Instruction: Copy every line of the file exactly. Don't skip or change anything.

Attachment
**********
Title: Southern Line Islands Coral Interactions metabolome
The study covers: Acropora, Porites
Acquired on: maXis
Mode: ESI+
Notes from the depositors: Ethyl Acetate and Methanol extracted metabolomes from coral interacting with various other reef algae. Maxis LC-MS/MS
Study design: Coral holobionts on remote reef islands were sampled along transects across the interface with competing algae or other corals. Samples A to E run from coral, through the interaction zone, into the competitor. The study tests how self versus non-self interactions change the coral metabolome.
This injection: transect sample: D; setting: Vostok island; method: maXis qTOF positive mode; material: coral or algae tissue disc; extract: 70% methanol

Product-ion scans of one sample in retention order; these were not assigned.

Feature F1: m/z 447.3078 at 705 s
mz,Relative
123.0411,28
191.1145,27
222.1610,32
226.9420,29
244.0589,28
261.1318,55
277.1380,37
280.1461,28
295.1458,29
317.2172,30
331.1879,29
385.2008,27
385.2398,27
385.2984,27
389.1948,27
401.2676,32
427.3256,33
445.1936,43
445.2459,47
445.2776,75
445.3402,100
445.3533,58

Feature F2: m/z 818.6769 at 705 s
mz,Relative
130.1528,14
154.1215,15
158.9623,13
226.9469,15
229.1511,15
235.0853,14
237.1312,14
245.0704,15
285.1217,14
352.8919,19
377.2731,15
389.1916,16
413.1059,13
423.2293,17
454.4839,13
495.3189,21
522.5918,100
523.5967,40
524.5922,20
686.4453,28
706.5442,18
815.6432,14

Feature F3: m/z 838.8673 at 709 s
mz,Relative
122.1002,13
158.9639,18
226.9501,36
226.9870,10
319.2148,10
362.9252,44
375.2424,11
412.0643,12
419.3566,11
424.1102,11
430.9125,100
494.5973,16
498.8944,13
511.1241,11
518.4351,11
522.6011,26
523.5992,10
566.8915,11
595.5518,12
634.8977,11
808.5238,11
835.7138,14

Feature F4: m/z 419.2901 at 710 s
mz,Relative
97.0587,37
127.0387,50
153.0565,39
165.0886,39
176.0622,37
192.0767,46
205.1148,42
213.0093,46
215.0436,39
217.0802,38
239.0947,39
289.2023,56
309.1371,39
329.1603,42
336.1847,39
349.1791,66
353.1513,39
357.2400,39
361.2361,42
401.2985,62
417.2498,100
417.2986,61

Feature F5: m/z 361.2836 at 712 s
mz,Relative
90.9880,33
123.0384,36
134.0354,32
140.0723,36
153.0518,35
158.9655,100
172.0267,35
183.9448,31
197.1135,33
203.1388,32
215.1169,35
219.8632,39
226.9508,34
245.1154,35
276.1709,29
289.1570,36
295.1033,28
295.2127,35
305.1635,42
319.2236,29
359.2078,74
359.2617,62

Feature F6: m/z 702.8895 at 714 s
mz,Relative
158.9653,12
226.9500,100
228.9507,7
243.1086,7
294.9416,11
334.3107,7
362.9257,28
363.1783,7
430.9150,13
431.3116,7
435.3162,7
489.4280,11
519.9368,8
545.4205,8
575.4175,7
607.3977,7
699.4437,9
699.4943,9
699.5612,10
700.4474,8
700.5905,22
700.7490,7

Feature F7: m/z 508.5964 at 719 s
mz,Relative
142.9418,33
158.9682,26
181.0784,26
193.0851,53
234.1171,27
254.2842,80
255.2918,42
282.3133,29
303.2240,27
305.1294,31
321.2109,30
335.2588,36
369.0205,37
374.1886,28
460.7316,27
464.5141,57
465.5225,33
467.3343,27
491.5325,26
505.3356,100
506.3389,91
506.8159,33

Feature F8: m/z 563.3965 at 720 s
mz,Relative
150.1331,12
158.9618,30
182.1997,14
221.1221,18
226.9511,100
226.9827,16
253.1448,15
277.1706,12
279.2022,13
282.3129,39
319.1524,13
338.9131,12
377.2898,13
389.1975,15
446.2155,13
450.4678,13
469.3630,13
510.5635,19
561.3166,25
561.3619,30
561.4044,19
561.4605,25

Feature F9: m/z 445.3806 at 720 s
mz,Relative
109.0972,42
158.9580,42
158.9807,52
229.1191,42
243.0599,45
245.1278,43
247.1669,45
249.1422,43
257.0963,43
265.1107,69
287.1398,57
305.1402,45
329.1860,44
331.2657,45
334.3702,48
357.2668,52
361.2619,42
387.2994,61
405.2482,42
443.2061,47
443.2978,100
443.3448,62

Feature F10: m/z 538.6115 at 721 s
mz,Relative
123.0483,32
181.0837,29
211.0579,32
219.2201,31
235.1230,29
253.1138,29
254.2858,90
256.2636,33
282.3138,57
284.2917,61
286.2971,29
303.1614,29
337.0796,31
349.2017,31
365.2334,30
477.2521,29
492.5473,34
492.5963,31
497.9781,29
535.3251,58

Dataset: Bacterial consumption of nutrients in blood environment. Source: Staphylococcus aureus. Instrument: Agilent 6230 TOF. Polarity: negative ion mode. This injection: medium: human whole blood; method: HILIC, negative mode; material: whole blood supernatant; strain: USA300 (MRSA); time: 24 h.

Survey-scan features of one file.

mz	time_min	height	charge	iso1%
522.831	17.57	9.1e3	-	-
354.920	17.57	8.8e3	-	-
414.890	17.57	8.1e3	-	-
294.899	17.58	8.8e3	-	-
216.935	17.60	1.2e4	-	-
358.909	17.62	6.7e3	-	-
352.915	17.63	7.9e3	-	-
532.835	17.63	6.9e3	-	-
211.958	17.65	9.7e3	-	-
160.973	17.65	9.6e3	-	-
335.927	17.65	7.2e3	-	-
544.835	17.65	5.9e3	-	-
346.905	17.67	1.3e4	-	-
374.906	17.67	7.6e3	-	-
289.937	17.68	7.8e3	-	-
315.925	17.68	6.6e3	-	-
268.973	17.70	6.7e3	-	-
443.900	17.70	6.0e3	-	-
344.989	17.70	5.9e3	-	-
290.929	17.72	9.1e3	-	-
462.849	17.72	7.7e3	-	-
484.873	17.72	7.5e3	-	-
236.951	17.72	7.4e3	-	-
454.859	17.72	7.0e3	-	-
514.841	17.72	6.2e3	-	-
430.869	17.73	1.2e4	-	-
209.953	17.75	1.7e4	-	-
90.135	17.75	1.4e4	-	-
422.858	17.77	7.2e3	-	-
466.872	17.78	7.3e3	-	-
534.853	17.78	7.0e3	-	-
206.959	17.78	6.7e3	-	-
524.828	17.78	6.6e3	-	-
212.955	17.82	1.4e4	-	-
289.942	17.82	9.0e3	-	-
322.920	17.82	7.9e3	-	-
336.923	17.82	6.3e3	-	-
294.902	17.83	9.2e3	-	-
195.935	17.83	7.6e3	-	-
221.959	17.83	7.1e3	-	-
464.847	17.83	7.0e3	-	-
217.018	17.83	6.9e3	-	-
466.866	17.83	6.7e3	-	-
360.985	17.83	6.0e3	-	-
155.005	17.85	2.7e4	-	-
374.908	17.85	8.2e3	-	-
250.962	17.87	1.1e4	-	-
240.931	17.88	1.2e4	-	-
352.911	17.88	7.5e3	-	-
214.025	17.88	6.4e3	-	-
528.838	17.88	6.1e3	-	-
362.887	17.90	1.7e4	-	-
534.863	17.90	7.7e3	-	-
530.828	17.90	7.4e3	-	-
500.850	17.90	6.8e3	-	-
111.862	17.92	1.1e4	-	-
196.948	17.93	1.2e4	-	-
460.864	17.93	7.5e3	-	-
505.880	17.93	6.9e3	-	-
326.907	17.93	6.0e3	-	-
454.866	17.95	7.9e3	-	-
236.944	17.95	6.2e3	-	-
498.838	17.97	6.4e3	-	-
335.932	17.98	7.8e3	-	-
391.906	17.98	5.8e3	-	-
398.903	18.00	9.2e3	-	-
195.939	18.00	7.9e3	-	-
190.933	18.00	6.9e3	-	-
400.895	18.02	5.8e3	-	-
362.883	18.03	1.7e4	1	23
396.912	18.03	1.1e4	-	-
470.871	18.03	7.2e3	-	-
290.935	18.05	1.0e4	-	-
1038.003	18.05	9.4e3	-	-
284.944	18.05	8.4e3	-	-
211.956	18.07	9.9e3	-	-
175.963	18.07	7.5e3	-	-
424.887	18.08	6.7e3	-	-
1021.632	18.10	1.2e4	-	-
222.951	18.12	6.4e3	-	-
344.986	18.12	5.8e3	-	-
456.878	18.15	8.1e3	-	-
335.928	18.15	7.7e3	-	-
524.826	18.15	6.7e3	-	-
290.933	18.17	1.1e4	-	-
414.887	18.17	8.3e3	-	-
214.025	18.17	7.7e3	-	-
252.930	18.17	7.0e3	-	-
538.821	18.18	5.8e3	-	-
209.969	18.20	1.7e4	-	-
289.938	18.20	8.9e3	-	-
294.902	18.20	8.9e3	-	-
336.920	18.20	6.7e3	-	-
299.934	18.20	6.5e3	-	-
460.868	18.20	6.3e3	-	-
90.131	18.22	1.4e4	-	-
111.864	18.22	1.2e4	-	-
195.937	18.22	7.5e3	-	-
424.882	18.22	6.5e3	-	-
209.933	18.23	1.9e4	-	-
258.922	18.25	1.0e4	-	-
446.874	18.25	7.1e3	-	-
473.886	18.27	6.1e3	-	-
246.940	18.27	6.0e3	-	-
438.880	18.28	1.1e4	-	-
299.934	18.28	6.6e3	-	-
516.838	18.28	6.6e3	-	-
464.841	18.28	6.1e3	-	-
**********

Title: Southern Line Islands Coral Interactions metabolome
The study covers: Acropora, Porites
Acquired on: maXis
Mode: ESI+
Notes from the depositors: Ethyl Acetate and Methanol extracted metabolomes from coral interacting with various other reef algae. Maxis LC-MS/MS
Study design: Coral holobionts on remote reef islands were sampled along transects across the interface with competing algae or other corals. Samples A to E run from coral, through the interaction zone, into the competitor. The study tests how self versus non-self interactions change the coral metabolome.
This injection: transect sample: D; setting: Vostok island; method: maXis qTOF positive mode; material: coral or algae tissue disc; extract: 70% methanol

Product-ion scans of one sample in retention order; these were not assigned.

Feature F1: m/z 447.3078 at 705 s
mz,Relative
123.0411,28
191.1145,27
222.1610,32
226.9420,29
244.0589,28
261.1318,55
277.1380,37
280.1461,28
295.1458,29
317.2172,30
331.1879,29
385.2008,27
385.2398,27
385.2984,27
389.1948,27
401.2676,32
427.3256,33
445.1936,43
445.2459,47
445.2776,75
445.3402,100
445.3533,58

Feature F2: m/z 818.6769 at 705 s
mz,Relative
130.1528,14
154.1215,15
158.9623,13
226.9469,15
229.1511,15
235.0853,14
237.1312,14
245.0704,15
285.1217,14
352.8919,19
377.2731,15
389.1916,16
413.1059,13
423.2293,17
454.4839,13
495.3189,21
522.5918,100
523.5967,40
524.5922,20
686.4453,28
706.5442,18
815.6432,14

Feature F3: m/z 838.8673 at 709 s
mz,Relative
122.1002,13
158.9639,18
226.9501,36
226.9870,10
319.2148,10
362.9252,44
375.2424,11
412.0643,12
419.3566,11
424.1102,11
430.9125,100
494.5973,16
498.8944,13
511.1241,11
518.4351,11
522.6011,26
523.5992,10
566.8915,11
595.5518,12
634.8977,11
808.5238,11
835.7138,14

Feature F4: m/z 419.2901 at 710 s
mz,Relative
97.0587,37
127.0387,50
153.0565,39
165.0886,39
176.0622,37
192.0767,46
205.1148,42
213.0093,46
215.0436,39
217.0802,38
239.0947,39
289.2023,56
309.1371,39
329.1603,42
336.1847,39
349.1791,66
353.1513,39
357.2400,39
361.2361,42
401.2985,62
417.2498,100
417.2986,61

Feature F5: m/z 361.2836 at 712 s
mz,Relative
90.9880,33
123.0384,36
134.0354,32
140.0723,36
153.0518,35
158.9655,100
172.0267,35
183.9448,31
197.1135,33
203.1388,32
215.1169,35
219.8632,39
226.9508,34
245.1154,35
276.1709,29
289.1570,36
295.1033,28
295.2127,35
305.1635,42
319.2236,29
359.2078,74
359.2617,62

Feature F6: m/z 702.8895 at 714 s
mz,Relative
158.9653,12
226.9500,100
228.9507,7
243.1086,7
294.9416,11
334.3107,7
362.9257,28
363.1783,7
430.9150,13
431.3116,7
435.3162,7
489.4280,11
519.9368,8
545.4205,8
575.4175,7
607.3977,7
699.4437,9
699.4943,9
699.5612,10
700.4474,8
700.5905,22
700.7490,7

Feature F7: m/z 508.5964 at 719 s
mz,Relative
142.9418,33
158.9682,26
181.0784,26
193.0851,53
234.1171,27
254.2842,80
255.2918,42
282.3133,29
303.2240,27
305.1294,31
321.2109,30
335.2588,36
369.0205,37
374.1886,28
460.7316,27
464.5141,57
465.5225,33
467.3343,27
491.5325,26
505.3356,100
506.3389,91
506.8159,33

Feature F8: m/z 563.3965 at 720 s
mz,Relative
150.1331,12
158.9618,30
182.1997,14
221.1221,18
226.9511,100
226.9827,16
253.1448,15
277.1706,12
279.2022,13
282.3129,39
319.1524,13
338.9131,12
377.2898,13
389.1975,15
446.2155,13
450.4678,13
469.3630,13
510.5635,19
561.3166,25
561.3619,30
561.4044,19
561.4605,25

Feature F9: m/z 445.3806 at 720 s
mz,Relative
109.0972,42
158.9580,42
158.9807,52
229.1191,42
243.0599,45
245.1278,43
247.1669,45
249.1422,43
257.0963,43
265.1107,69
287.1398,57
305.1402,45
329.1860,44
331.2657,45
334.3702,48
357.2668,52
361.2619,42
387.2994,61
405.2482,42
443.2061,47
443.2978,100
443.3448,62

Feature F10: m/z 538.6115 at 721 s
mz,Relative
123.0483,32
181.0837,29
211.0579,32
219.2201,31
235.1230,29
253.1138,29
254.2858,90
256.2636,33
282.3138,57
284.2917,61
286.2971,29
303.1614,29
337.0796,31
349.2017,31
365.2334,30
477.2521,29
492.5473,34
492.5963,31
497.9781,29
535.3251,58

Dataset: Bacterial consumption of nutrients in blood environment. Source: Staphylococcus aureus. Instrument: Agilent 6230 TOF. Polarity: negative ion mode. This injection: medium: human whole blood; method: HILIC, negative mode; material: whole blood supernatant; strain: USA300 (MRSA); time: 24 h.

Survey-scan features of one file.

mz	time_min	height	charge	iso1%
522.831	17.57	9.1e3	-	-
354.920	17.57	8.8e3	-	-
414.890	17.57	8.1e3	-	-
294.899	17.58	8.8e3	-	-
216.935	17.60	1.2e4	-	-
358.909	17.62	6.7e3	-	-
352.915	17.63	7.9e3	-	-
532.835	17.63	6.9e3	-	-
211.958	17.65	9.7e3	-	-
160.973	17.65	9.6e3	-	-
335.927	17.65	7.2e3	-	-
544.835	17.65	5.9e3	-	-
346.905	17.67	1.3e4	-	-
374.906	17.67	7.6e3	-	-
289.937	17.68	7.8e3	-	-
315.925	17.68	6.6e3	-	-
268.973	17.70	6.7e3	-	-
443.900	17.70	6.0e3	-	-
344.989	17.70	5.9e3	-	-
290.929	17.72	9.1e3	-	-
462.849	17.72	7.7e3	-	-
484.873	17.72	7.5e3	-	-
236.951	17.72	7.4e3	-	-
454.859	17.72	7.0e3	-	-
514.841	17.72	6.2e3	-	-
430.869	17.73	1.2e4	-	-
209.953	17.75	1.7e4	-	-
90.135	17.75	1.4e4	-	-
422.858	17.77	7.2e3	-	-
466.872	17.78	7.3e3	-	-
534.853	17.78	7.0e3	-	-
206.959	17.78	6.7e3	-	-
524.828	17.78	6.6e3	-	-
212.955	17.82	1.4e4	-	-
289.942	17.82	9.0e3	-	-
322.920	17.82	7.9e3	-	-
336.923	17.82	6.3e3	-	-
294.902	17.83	9.2e3	-	-
195.935	17.83	7.6e3	-	-
221.959	17.83	7.1e3	-	-
464.847	17.83	7.0e3	-	-
217.018	17.83	6.9e3	-	-
466.866	17.83	6.7e3	-	-
360.985	17.83	6.0e3	-	-
155.005	17.85	2.7e4	-	-
374.908	17.85	8.2e3	-	-
250.962	17.87	1.1e4	-	-
240.931	17.88	1.2e4	-	-
352.911	17.88	7.5e3	-	-
214.025	17.88	6.4e3	-	-
528.838	17.88	6.1e3	-	-
362.887	17.90	1.7e4	-	-
534.863	17.90	7.7e3	-	-
530.828	17.90	7.4e3	-	-
500.850	17.90	6.8e3	-	-
111.862	17.92	1.1e4	-	-
196.948	17.93	1.2e4	-	-
460.864	17.93	7.5e3	-	-
505.880	17.93	6.9e3	-	-
326.907	17.93	6.0e3	-	-
454.866	17.95	7.9e3	-	-
236.944	17.95	6.2e3	-	-
498.838	17.97	6.4e3	-	-
335.932	17.98	7.8e3	-	-
391.906	17.98	5.8e3	-	-
398.903	18.00	9.2e3	-	-
195.939	18.00	7.9e3	-	-
190.933	18.00	6.9e3	-	-
400.895	18.02	5.8e3	-	-
362.883	18.03	1.7e4	1	23
396.912	18.03	1.1e4	-	-
470.871	18.03	7.2e3	-	-
290.935	18.05	1.0e4	-	-
1038.003	18.05	9.4e3	-	-
284.944	18.05	8.4e3	-	-
211.956	18.07	9.9e3	-	-
175.963	18.07	7.5e3	-	-
424.887	18.08	6.7e3	-	-
1021.632	18.10	1.2e4	-	-
222.951	18.12	6.4e3	-	-
344.986	18.12	5.8e3	-	-
456.878	18.15	8.1e3	-	-
335.928	18.15	7.7e3	-	-
524.826	18.15	6.7e3	-	-
290.933	18.17	1.1e4	-	-
414.887	18.17	8.3e3	-	-
214.025	18.17	7.7e3	-	-
252.930	18.17	7.0e3	-	-
538.821	18.18	5.8e3	-	-
209.969	18.20	1.7e4	-	-
289.938	18.20	8.9e3	-	-
294.902	18.20	8.9e3	-	-
336.920	18.20	6.7e3	-	-
299.934	18.20	6.5e3	-	-
460.868	18.20	6.3e3	-	-
90.131	18.22	1.4e4	-	-
111.864	18.22	1.2e4	-	-
195.937	18.22	7.5e3	-	-
424.882	18.22	6.5e3	-	-
209.933	18.23	1.9e4	-	-
258.922	18.25	1.0e4	-	-
446.874	18.25	7.1e3	-	-
473.886	18.27	6.1e3	-	-
246.940	18.27	6.0e3	-	-
438.880	18.28	1.1e4	-	-
299.934	18.28	6.6e3	-	-
516.838	18.28	6.6e3	-	-
464.841	18.28	6.1e3	-	-